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Results from the first 6 months of enhanced surveillance of severe Streptococcus pyogenes disease in England and Wales

Abstract number: 10.1111/j.1198-743X.2004.902_o199.x

Lamagni T.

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Objectives:

Analyses from the first 6 months of enhanced surveillance of severe S. pyogenes infections in England and Wales, part of the EU FP-5 funded ‘strep-EURO’ programme, were undertaken to determine the burden, clinical presentation and risk factors for disease, and microbiological characteristics of strains.

Methods:

Two sources were used to identify cases: routine surveillance of microbiologically-confirmed S. pyogenes infection reported to the Communicable Disease Surveillance Centre; isolate referral to the national Streptococcus & Diphtheria Reference Unit. Reconciled data from both systems were analysed and described.

Results:

A total of 1055 confirmed cases of severe S. pyogenes disease were received between 1 January and 30 June 2003, a 6-monthly incidence of 2.01/100 000 population. Of these, 51% were in men, 10% in children (<15 years) and 31% in young adults (15–44 years). Eighty-nine per cent (942) had positive blood cultures, with 10% (105) diagnosed from other sterile sites. In eight cases, sterile site isolates were not reported, but because of their severe and characteristic disease presentation met the case definition. Serotyping results indicated M3 to be the most common type. Analysis of survey questionnaires entered to date indicated that 93% (433 of 455) of cases presented with bacteraemia, 8% (35) with streptococcal toxic shock syndrome, 9% (39) with septic arthritis, 6% (27) with pneumonia, 5% (21) with necrotising fasciitis, 3% (12) with puerperal sepsis and 1% (6) with meningitis. Twenty-one per cent of cases were admitted to intensive care units. Of cases whose outcome was reported (86%), over one-fifth (22%; 88 of 393) had died within 7 days of the microbiological diagnosis. Only in 2% of these was the infection not thought to have contributed to the patient's death, the majority (80%) being directly attributed to the S. pyogenes infection. In 22% (97 of 436) of cases, no predisposing risk factors were identified. Of the remainder, injecting drug use was the most common (21%; 91 of 436).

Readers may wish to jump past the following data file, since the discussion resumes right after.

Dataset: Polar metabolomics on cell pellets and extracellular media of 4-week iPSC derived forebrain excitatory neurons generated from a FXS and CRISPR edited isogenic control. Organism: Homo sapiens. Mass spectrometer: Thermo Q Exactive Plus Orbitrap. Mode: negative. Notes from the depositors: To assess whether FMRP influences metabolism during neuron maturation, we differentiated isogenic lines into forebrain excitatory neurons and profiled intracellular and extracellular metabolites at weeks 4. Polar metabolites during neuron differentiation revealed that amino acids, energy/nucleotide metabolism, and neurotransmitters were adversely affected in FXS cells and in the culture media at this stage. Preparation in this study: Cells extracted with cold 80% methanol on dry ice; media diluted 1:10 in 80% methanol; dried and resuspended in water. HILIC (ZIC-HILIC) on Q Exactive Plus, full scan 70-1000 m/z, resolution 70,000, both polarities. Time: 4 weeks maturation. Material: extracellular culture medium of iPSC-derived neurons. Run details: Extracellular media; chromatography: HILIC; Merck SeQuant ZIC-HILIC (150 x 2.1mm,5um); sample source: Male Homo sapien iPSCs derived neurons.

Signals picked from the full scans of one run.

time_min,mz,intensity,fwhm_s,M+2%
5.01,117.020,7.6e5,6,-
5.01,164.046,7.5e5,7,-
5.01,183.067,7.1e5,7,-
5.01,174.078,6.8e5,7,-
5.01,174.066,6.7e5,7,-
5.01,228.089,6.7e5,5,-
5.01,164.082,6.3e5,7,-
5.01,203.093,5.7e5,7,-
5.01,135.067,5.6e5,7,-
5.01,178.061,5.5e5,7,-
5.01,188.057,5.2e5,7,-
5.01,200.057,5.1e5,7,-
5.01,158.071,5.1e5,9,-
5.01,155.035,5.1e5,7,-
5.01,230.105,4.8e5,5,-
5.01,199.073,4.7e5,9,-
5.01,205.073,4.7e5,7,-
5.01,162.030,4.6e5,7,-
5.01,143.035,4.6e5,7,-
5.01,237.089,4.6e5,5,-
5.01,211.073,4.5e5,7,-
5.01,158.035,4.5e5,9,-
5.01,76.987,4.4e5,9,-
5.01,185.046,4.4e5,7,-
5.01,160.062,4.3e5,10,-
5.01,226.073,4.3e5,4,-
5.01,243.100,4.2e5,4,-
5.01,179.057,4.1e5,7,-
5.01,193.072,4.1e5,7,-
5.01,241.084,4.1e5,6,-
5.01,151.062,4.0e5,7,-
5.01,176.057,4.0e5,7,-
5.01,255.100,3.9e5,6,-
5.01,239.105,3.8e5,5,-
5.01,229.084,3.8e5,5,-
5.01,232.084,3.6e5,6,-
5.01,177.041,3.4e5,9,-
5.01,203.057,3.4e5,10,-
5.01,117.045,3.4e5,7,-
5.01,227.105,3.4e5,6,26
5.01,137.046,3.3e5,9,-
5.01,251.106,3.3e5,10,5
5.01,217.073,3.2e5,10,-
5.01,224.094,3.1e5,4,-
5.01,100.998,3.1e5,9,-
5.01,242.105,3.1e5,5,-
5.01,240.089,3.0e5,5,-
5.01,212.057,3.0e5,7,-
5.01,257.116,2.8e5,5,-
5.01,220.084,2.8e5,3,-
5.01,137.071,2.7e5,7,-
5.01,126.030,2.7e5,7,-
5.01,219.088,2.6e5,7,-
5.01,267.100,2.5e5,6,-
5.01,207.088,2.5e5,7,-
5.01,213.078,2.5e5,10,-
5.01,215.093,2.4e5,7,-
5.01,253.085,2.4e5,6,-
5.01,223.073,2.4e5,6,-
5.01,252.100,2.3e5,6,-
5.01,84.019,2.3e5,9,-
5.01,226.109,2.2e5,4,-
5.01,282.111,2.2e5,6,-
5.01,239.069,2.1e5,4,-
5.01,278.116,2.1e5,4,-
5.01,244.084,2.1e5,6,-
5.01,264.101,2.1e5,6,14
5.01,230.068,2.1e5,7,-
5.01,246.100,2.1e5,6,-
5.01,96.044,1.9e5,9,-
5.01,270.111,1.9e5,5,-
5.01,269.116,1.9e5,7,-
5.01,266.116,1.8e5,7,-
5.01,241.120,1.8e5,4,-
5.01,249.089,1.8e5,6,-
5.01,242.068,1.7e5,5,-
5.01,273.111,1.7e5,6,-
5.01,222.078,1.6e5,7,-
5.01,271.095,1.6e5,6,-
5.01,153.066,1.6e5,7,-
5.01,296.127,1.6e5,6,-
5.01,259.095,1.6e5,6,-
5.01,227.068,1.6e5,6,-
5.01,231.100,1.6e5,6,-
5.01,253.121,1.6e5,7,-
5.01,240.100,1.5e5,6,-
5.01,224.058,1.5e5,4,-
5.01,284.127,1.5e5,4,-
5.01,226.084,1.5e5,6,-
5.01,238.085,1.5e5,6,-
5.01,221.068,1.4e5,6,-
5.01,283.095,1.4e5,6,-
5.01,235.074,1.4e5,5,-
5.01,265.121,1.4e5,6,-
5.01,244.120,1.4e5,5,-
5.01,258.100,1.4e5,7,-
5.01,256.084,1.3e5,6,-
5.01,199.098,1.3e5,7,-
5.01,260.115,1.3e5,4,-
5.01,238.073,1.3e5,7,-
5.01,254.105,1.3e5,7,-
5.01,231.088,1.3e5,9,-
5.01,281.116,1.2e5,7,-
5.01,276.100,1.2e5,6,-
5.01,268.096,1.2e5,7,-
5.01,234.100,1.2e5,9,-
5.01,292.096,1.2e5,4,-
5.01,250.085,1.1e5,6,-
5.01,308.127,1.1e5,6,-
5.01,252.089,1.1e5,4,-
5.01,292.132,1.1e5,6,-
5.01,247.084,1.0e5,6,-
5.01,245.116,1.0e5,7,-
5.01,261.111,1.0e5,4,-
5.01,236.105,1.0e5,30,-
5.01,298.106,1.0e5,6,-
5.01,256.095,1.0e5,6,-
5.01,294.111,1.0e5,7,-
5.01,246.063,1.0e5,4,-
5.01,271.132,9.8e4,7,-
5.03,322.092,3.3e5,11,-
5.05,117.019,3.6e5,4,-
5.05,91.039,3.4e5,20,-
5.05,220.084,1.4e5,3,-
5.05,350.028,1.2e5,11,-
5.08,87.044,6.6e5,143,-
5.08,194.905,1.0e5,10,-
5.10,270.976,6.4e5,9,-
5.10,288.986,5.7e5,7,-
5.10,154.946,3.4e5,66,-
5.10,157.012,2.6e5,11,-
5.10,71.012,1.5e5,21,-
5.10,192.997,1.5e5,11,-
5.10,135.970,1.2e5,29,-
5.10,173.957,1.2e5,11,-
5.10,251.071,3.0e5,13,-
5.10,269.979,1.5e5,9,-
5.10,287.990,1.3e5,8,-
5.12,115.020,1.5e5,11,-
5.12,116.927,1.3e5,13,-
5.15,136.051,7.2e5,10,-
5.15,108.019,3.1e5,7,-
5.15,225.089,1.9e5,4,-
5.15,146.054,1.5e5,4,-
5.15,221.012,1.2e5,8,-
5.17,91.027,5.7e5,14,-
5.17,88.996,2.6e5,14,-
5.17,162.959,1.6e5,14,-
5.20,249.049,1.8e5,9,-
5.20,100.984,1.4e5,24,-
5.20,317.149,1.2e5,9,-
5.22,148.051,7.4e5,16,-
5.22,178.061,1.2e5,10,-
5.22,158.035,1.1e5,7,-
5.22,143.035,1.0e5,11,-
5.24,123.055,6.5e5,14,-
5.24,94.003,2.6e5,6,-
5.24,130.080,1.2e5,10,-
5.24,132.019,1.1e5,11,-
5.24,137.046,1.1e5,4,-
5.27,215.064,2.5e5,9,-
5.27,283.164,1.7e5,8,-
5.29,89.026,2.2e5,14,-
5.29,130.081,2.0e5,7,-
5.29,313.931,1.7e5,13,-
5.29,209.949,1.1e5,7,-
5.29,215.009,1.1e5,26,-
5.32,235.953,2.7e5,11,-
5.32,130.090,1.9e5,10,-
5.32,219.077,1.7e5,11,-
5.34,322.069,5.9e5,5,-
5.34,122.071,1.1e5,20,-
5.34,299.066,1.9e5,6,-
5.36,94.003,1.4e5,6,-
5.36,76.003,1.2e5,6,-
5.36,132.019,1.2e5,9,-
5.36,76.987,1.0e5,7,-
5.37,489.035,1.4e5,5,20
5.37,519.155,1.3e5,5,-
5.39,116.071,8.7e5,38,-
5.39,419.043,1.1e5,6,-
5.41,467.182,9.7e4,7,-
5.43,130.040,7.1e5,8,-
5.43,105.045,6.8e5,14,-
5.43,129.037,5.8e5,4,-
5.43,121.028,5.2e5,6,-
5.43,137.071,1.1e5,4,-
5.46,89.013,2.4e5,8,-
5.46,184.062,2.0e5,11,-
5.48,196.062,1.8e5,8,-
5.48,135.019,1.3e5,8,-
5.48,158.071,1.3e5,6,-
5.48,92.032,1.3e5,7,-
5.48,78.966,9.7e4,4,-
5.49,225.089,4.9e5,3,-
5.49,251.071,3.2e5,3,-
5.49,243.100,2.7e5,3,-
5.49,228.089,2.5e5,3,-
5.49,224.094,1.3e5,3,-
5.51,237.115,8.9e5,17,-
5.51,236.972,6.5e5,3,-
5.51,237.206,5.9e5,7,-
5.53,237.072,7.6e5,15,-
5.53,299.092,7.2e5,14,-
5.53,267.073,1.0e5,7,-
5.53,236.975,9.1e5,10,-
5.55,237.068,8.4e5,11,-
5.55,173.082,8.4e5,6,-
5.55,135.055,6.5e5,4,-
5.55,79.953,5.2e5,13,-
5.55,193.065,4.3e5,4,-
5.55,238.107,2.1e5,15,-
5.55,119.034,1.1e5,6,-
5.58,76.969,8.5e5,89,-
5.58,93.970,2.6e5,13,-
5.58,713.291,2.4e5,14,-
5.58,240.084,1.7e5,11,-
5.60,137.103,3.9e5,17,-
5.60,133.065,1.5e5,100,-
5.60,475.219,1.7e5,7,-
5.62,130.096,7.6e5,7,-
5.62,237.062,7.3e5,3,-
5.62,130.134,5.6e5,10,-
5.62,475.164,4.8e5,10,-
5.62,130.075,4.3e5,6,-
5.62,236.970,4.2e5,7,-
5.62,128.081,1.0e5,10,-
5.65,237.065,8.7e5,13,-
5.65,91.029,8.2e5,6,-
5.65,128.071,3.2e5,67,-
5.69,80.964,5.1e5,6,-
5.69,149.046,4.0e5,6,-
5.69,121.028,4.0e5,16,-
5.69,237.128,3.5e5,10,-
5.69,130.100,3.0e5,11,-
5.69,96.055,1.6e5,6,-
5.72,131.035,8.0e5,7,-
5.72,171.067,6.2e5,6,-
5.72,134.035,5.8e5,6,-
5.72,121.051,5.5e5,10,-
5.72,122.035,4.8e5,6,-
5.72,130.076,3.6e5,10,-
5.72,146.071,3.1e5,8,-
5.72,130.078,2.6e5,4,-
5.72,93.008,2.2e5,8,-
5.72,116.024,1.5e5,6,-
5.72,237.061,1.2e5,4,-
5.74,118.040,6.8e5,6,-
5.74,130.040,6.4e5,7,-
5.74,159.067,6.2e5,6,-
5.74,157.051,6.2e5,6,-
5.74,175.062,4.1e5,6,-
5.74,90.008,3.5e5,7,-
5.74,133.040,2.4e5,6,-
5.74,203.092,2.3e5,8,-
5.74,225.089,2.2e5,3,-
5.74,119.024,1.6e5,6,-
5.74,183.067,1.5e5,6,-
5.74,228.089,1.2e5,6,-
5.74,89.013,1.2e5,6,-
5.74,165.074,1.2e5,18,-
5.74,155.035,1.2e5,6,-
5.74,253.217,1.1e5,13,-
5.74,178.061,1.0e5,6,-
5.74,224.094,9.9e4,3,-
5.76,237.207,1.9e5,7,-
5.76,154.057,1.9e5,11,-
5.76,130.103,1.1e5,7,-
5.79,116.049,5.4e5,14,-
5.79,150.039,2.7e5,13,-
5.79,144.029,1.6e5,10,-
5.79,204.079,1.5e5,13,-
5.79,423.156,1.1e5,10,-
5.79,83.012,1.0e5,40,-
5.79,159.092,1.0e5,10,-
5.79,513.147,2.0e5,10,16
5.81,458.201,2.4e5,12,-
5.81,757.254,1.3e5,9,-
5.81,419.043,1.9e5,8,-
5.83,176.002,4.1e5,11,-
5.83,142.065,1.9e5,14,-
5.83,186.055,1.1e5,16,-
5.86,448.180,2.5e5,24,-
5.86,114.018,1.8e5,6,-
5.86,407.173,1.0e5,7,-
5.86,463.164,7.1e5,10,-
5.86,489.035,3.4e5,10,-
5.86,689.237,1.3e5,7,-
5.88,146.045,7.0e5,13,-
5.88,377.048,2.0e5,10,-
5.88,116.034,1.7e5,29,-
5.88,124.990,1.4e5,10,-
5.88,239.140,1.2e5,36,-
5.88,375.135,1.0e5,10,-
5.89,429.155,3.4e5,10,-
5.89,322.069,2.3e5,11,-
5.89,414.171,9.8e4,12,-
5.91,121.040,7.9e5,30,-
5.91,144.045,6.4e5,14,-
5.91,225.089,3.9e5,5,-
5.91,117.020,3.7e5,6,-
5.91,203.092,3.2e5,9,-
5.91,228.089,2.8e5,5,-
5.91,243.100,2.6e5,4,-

Conclusion:

Preliminary results from enhanced surveillance suggest the incidence of severe S. pyogenes disease in England and Wales to be considerably higher than previously estimated. Injecting drug use appears to have become a major risk factor for severe S. pyogenes disease. Early results affirm the high and rapid mortality associated with these diseases, one-fifth of cases having died within 7 days of initial diagnosis.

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Session Details

Date: 01/08/2007
Time: 00:00-00:00
Session name: XXIst ISTH Congress
Subject:
Location: Oxford, UK
Presentation type:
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